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“Promise me that when I die, you will go to church.” My grandma made me promise this every day near the end of her life. My grandma Yannascoli was the stereotypical short, round, large-breasted Italian woman you see in all the movies. She insisted on kissing and hugging everyone she met. She always used her hands when speaking to you, but if she was biting her one hand and shaking the other at you while screaming “BUCALA” you better RUN, because she wasn’t asking for a fish! Grandma never missed Sunday Mass either. A good Catholic never misses Sunday Mass; and she was, above all, a good Catholic. I can still smell grandma’s homemade gravy simmering on the stove when we would come home from church. Waiting for the rigatoni and meatball dinner was almost painful.
As a child there were certain traits that were thrust upon me whether I liked it or not, such as hugging and kissing everyone I met. “Kiss your Aunt Lena,” grandma would say through gritted teeth. Eventually it just became second nature, an urge I have learned to control. Do I talk with my hands? Mamma Mia, I even bite my right pointer finger while raising my left fist into the air when my kids get out of line. Some things are just unavoidable.
Of all the traits, mannerisms, and beliefs taught me by my grandma, the one thing she cared about most escaped me when she passed away. I broke my promise to her and stopped going to church when she died. There was no one to force me to go to Mass anymore, and there was no rigatoni dinner waiting for me when I came home. I didn’t want or know how to cook anyway, so what was the point? You can imagine how surprised I was to discover that lurking inside my skinny body was a short, round, large-breasted, meatball cookin’ Italian woman who loved to go to church.
I was twenty two when my grandma died, and the next few years it was painfully apparent that she was gone. There were no more rigatoni dinners unless it was topped with Prego, and no one really went to church unless it was a holiday. Eventually I met and married Paul, a wonderful, (you guessed it) Polish, Irish, Italian, Catholic man. After our first child was born, I began to feel a deep pull inside me. My daughter had to be raised with a strong faith in God. In August of 1996, three months after my daughter Siera was born, she was baptized. I was still not attending mass on a regular basis but I wanted to. Every time I did miss church I could hear my grandma’s voice saying, “Oh Dio, Oh Dio, Jesus, Mary, and Joseph, why do you not go to church?” I kept hearing that voice when my son Sebastian was born. Naturally, I had him baptized but not until he was one year old. Again I heard Grandma’s voice. “Stunod!” she would say. “How can you wait so long for such an important sacrament?” It wasn’t long before I was dragging my kids off to Mass every Sunday, and I knew grandma wasn’t rolling over in her grave anymore, as my mother used to say.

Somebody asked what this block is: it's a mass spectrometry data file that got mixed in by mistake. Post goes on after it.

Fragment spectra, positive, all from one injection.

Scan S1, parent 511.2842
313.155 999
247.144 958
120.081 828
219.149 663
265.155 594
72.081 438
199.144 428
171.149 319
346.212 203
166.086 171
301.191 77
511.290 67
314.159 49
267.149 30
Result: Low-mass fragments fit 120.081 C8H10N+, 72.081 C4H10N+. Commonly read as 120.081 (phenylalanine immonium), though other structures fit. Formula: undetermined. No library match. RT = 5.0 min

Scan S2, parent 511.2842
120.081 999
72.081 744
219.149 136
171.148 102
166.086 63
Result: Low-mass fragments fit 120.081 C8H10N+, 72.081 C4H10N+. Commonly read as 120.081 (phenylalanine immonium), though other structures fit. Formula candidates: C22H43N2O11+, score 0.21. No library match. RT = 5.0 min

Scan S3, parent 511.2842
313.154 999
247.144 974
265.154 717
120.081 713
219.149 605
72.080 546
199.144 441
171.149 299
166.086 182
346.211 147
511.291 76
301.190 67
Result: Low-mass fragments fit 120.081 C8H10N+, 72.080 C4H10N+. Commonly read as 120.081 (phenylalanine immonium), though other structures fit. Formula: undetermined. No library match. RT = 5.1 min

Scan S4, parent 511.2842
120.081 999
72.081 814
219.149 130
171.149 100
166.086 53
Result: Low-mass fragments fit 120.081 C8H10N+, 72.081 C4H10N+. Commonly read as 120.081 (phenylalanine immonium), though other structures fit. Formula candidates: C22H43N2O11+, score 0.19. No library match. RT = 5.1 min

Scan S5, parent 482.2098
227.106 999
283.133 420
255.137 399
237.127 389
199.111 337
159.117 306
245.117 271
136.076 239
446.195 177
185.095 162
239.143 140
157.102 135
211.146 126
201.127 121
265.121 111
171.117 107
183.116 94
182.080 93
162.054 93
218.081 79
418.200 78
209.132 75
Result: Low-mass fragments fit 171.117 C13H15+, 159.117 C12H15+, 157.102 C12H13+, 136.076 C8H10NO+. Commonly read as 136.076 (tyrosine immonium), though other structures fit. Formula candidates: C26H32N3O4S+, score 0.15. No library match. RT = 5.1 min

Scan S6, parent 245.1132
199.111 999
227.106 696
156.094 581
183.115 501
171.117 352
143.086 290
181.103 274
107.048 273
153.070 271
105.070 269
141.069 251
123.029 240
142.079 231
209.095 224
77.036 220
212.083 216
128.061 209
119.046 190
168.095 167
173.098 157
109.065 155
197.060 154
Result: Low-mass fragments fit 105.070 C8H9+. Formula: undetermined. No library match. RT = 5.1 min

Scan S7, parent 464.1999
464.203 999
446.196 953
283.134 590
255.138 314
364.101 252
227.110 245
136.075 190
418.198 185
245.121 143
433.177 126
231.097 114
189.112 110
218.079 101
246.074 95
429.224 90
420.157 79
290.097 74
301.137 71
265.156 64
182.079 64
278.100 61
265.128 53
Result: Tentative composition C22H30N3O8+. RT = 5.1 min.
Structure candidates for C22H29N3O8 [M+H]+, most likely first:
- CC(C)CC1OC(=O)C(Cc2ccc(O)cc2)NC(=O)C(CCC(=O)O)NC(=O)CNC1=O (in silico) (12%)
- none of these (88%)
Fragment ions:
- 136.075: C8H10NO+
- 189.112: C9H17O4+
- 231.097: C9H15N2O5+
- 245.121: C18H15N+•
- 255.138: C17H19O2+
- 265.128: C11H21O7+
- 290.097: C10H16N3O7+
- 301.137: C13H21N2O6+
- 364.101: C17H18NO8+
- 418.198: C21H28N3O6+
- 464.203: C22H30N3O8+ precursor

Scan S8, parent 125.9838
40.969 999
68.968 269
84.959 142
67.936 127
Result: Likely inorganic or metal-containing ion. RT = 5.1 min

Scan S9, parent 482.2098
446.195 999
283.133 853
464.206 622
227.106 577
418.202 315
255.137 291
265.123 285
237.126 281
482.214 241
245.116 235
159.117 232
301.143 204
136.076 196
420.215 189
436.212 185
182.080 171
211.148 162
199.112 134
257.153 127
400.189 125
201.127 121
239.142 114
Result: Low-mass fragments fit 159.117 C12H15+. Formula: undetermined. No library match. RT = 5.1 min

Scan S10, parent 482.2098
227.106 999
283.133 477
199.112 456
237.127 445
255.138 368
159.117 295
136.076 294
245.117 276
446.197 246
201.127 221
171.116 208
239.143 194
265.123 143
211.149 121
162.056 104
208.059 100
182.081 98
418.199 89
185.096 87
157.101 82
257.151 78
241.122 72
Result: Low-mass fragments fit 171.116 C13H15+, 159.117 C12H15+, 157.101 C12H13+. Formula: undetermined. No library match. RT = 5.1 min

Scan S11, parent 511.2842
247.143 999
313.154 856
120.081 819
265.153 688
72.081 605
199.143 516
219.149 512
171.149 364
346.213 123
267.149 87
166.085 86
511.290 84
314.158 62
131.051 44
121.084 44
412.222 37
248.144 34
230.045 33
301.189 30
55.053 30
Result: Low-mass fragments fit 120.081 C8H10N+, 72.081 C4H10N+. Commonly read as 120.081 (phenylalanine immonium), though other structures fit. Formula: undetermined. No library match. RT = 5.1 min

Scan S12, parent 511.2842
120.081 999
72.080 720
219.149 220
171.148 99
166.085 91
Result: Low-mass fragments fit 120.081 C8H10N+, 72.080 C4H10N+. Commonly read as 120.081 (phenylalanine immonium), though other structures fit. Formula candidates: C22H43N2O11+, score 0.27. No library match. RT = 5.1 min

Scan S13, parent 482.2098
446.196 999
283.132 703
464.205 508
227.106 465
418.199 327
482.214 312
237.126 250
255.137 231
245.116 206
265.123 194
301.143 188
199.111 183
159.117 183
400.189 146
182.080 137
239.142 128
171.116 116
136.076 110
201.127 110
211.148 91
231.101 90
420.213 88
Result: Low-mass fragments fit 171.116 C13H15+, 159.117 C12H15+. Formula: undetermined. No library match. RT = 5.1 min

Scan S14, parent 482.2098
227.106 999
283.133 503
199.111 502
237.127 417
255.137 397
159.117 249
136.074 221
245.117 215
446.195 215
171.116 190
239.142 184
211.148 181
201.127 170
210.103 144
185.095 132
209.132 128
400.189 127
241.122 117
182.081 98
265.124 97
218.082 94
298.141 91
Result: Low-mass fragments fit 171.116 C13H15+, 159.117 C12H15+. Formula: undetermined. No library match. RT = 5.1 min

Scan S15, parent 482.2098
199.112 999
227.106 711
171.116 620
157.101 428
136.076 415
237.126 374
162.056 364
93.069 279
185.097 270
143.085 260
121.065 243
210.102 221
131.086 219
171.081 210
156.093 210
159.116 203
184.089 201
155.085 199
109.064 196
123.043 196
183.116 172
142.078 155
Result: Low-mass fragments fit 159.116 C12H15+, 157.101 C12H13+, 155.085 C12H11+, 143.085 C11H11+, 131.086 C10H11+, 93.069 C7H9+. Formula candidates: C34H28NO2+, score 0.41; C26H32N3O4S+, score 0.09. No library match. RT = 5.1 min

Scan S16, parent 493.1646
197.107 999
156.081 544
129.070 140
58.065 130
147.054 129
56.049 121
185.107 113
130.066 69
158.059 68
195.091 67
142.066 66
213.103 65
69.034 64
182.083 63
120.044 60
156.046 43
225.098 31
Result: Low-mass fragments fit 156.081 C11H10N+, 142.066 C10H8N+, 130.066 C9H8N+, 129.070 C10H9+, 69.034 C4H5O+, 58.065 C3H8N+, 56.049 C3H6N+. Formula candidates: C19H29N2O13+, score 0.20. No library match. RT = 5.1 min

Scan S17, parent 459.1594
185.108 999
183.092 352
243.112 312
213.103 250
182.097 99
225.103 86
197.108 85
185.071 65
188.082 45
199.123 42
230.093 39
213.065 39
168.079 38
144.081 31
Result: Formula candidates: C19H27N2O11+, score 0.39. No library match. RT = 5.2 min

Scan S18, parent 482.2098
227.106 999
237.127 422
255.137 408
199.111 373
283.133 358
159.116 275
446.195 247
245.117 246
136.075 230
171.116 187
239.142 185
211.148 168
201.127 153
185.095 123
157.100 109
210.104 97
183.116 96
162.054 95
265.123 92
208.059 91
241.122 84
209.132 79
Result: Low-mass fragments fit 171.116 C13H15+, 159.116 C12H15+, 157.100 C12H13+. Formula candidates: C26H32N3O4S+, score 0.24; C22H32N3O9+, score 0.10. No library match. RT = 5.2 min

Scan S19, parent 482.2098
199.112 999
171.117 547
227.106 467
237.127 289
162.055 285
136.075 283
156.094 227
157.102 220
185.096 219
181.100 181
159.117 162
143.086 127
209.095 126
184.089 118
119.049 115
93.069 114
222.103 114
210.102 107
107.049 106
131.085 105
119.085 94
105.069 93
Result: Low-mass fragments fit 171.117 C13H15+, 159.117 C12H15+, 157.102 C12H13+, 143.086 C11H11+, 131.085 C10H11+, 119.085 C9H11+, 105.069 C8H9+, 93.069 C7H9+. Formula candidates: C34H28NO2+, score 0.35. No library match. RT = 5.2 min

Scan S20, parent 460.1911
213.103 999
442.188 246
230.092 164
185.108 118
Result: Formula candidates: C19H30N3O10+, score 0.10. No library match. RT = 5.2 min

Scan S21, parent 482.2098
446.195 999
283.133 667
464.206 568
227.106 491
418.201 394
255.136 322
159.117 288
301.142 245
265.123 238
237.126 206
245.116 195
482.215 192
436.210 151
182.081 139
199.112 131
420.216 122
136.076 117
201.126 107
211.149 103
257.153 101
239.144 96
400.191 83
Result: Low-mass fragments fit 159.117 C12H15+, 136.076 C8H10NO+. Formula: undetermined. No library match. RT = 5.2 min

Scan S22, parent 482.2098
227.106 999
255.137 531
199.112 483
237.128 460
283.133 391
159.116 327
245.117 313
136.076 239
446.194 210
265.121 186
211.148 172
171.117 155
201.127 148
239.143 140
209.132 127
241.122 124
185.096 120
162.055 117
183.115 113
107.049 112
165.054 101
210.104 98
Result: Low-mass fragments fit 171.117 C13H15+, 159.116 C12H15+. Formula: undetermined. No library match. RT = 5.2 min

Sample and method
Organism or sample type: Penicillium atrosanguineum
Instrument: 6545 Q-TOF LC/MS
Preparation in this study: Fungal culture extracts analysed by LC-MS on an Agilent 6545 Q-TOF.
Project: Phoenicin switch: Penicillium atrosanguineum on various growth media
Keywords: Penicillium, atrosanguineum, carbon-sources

Although church was fast becoming a priority every Sunday, there was still no rigatoni and meatball dinner waiting for us when we came home. I always chastised myself for not paying better attention to my grandma when she was in the kitchen. I missed real, good Italian food. My children were getting older, and my husband was missing his mom’s home cooking too. Take-out and processed foods weren’t going to cut it anymore. I experimented quite a bit with different recipes, but whenever I would try grandma’s recipes, it always ended badly. I soon learned from my mother that grandma did not follow recipes. It was always a little bit of this and a little bit of that. Well, when I finally stopped trying to measure everything, it was like the gates of heaven opened and St. Christopher himself showed me how an Italian woman cooks.
I still follow recipes but never with my grandma’s specialties. My marinara is a little bit of this and a little bit of that. My meatballs will knock your socks off, and don’t even think of coming to my house unless you plan on eating…a lot! I’m at my best when I’m cooking for a crowd. I love to feed people.
The person I am today I attribute to my Grandma, Jennie Yannascoli. She was a woman with a deep faith in God who loved her family and showed it everyday by all the things she so lovingly did. She has instilled in me that same deep faith in God, a tremendous love for my family, and a desire to pass on these same traditions to my children. I can’t imagine not going to mass on Sunday morning or not having a rigatoni dinner afterwards. It would be a sacrilege! I have come to love the short, round, large-breasted Italian woman inside me. I hope my husband realizes that eventually she will show herself on the outside too.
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Love this story, and also sharing your grandmother's name. Very well written.